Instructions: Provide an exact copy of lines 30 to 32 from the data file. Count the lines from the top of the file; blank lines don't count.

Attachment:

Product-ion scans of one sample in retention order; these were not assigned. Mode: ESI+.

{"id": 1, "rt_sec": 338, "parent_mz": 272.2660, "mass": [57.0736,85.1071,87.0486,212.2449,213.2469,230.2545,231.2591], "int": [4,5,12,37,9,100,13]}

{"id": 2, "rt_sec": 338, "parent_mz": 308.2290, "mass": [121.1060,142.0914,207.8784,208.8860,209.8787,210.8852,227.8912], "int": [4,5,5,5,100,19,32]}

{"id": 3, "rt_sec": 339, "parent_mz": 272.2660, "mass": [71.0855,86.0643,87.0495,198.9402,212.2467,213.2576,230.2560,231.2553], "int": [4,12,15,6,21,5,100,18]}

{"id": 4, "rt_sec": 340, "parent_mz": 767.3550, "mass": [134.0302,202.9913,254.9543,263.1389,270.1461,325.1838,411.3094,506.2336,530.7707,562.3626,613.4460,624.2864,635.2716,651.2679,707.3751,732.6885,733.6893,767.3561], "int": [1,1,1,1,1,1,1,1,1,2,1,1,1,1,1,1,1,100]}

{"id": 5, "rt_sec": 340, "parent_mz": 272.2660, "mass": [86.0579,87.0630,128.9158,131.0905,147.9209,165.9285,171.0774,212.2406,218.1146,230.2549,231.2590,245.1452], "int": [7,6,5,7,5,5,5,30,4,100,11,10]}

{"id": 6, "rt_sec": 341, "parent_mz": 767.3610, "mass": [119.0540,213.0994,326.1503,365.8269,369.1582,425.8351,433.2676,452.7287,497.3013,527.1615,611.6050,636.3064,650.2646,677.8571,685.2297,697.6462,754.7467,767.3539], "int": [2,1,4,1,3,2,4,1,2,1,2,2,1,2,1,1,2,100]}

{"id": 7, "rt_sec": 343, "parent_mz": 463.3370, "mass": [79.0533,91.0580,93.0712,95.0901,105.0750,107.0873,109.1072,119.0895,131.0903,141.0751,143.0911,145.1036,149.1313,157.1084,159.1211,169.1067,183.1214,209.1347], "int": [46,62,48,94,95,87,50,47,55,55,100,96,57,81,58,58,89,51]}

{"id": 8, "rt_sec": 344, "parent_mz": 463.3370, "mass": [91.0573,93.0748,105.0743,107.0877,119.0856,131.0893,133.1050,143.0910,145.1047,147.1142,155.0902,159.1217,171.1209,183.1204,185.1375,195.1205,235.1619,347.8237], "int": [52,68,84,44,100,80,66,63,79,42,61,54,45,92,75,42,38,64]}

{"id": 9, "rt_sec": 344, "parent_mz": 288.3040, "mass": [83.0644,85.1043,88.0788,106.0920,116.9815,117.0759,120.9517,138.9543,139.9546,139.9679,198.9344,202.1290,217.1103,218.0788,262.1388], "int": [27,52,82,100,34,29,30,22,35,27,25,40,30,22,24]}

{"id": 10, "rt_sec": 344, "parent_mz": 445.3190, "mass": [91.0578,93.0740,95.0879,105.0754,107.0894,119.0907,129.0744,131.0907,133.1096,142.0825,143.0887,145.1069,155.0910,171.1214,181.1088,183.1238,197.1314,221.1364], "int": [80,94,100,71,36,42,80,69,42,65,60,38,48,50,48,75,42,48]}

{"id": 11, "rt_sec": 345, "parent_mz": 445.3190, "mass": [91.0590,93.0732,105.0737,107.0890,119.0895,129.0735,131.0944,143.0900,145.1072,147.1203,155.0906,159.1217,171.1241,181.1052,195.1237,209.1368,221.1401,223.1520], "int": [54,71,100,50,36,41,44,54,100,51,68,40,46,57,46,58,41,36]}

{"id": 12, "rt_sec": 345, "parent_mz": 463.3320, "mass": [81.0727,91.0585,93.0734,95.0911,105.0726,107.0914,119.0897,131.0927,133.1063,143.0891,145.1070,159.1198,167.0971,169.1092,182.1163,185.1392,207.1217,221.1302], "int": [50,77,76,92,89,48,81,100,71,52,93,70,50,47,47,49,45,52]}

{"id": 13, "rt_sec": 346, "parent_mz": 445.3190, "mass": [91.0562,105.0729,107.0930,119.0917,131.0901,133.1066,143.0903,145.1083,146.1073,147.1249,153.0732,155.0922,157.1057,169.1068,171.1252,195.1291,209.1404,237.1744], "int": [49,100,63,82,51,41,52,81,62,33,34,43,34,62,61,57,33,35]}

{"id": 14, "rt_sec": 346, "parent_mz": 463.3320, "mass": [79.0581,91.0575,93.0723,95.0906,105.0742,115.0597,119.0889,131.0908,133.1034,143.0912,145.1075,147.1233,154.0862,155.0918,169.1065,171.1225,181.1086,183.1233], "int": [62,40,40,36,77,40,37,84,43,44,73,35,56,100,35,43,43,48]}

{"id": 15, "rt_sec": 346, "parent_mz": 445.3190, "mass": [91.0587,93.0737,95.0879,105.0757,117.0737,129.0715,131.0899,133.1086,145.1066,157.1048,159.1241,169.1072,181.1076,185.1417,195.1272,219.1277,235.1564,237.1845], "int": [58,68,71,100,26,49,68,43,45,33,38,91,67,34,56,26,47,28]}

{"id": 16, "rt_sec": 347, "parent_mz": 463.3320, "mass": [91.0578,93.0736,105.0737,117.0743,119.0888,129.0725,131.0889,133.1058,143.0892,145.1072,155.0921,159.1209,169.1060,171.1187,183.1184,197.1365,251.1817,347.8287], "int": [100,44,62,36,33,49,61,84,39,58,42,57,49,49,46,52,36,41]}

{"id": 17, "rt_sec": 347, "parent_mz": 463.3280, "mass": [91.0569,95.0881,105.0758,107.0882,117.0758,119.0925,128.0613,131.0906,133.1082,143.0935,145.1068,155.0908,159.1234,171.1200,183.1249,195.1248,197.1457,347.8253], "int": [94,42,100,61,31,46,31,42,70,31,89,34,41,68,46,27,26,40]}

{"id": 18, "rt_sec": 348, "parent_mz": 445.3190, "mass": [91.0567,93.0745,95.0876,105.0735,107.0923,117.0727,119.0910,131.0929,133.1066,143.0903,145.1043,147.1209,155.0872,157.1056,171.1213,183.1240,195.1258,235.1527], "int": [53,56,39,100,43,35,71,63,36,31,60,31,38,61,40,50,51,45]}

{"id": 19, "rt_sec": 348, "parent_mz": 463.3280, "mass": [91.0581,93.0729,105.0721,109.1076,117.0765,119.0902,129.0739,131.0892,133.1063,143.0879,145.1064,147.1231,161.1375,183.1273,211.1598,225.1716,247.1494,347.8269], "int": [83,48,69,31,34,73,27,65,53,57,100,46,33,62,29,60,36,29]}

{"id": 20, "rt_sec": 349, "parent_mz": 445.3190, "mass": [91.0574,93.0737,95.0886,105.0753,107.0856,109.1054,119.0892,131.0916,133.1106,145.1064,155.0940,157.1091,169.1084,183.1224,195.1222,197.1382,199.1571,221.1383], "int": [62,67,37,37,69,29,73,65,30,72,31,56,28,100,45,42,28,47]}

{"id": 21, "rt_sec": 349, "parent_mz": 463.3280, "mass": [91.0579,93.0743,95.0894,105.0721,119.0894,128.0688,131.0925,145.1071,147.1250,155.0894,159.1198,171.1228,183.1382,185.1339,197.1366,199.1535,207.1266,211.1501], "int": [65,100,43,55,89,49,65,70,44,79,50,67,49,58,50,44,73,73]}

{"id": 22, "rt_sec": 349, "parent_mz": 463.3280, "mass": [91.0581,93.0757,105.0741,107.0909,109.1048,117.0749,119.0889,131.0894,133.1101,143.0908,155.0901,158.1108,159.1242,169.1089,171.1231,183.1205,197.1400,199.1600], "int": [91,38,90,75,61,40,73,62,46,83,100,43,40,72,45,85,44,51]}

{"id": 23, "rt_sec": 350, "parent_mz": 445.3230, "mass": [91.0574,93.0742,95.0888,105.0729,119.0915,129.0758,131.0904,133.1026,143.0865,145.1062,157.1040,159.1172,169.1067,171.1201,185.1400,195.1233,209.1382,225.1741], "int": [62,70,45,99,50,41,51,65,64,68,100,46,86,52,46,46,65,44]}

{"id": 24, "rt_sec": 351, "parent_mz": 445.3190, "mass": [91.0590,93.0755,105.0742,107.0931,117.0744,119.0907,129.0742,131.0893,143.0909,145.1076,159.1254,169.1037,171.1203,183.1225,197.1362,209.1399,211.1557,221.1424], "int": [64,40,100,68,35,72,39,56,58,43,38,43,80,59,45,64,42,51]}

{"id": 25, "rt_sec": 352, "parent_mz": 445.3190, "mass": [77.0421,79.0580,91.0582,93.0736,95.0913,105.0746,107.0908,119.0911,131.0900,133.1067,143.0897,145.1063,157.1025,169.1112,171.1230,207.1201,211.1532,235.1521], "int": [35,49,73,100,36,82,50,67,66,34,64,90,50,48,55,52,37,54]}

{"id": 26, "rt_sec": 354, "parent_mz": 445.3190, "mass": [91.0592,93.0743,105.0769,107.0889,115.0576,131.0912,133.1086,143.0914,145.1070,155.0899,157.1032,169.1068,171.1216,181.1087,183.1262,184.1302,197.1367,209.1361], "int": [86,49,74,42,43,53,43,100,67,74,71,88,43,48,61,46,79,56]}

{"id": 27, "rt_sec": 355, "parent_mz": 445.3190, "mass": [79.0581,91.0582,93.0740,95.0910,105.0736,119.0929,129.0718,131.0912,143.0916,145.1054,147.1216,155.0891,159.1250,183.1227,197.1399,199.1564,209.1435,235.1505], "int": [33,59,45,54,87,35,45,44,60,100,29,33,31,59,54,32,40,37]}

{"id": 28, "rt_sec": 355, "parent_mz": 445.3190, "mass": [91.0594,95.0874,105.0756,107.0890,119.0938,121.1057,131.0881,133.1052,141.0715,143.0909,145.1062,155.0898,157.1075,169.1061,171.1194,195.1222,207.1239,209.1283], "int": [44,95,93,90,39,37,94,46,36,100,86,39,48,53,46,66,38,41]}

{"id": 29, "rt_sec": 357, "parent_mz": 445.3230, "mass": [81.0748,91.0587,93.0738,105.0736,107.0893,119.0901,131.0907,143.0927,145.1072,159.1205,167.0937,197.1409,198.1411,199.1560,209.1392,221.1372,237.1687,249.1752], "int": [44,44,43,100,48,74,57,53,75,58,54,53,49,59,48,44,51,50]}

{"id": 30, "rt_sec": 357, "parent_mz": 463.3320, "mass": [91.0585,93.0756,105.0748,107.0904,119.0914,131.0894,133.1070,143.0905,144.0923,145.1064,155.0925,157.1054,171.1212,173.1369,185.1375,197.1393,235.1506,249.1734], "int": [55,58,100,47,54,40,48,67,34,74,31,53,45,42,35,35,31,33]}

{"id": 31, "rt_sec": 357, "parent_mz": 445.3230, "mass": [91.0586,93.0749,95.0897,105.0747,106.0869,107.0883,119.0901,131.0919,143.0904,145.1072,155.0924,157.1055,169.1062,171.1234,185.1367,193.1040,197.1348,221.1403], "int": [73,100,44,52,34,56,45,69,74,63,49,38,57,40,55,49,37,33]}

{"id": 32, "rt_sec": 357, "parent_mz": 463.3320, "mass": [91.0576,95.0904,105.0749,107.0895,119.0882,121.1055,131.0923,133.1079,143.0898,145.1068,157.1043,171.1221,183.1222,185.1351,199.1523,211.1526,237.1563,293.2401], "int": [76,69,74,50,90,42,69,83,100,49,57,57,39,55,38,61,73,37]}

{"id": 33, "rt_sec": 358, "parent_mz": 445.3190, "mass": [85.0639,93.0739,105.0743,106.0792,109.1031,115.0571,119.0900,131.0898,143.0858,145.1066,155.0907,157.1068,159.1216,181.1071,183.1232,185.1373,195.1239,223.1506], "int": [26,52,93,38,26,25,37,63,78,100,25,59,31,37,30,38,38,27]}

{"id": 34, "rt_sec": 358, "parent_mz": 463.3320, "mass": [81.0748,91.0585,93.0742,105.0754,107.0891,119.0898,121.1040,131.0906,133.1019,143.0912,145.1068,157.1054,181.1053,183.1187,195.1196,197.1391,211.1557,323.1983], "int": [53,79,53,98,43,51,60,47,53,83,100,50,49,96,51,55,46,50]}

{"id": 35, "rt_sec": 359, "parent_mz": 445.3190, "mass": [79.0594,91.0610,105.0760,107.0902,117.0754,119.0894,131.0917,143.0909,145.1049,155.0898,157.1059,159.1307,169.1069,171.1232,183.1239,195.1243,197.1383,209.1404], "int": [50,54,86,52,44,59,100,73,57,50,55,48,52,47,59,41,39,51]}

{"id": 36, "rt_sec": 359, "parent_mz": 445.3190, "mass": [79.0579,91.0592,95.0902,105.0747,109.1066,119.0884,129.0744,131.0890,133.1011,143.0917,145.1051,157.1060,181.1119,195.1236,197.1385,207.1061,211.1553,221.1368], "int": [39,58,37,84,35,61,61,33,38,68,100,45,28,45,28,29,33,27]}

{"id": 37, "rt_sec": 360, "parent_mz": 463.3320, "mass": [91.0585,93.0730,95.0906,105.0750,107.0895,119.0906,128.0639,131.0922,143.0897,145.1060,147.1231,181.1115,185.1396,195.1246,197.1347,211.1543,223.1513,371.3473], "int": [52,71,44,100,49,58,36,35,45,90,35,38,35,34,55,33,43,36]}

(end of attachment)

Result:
{"id": 29, "rt_sec": 357, "parent_mz": 445.3230, "mass": [81.0748,91.0587,93.0738,105.0736,107.0893,119.0901,131.0907,143.0927,145.1072,159.1205,167.0937,197.1409,198.1411,199.1560,209.1392,221.1372,237.1687,249.1752], "int": [44,44,43,100,48,74,57,53,75,58,54,53,49,59,48,44,51,50]}

{"id": 30, "rt_sec": 357, "parent_mz": 463.3320, "mass": [91.0585,93.0756,105.0748,107.0904,119.0914,131.0894,133.1070,143.0905,144.0923,145.1064,155.0925,157.1054,171.1212,173.1369,185.1375,197.1393,235.1506,249.1734], "int": [55,58,100,47,54,40,48,67,34,74,31,53,45,42,35,35,31,33]}

{"id": 31, "rt_sec": 357, "parent_mz": 445.3230, "mass": [91.0586,93.0749,95.0897,105.0747,106.0869,107.0883,119.0901,131.0919,143.0904,145.1072,155.0924,157.1055,169.1062,171.1234,185.1367,193.1040,197.1348,221.1403], "int": [73,100,44,52,34,56,45,69,74,63,49,38,57,40,55,49,37,33]}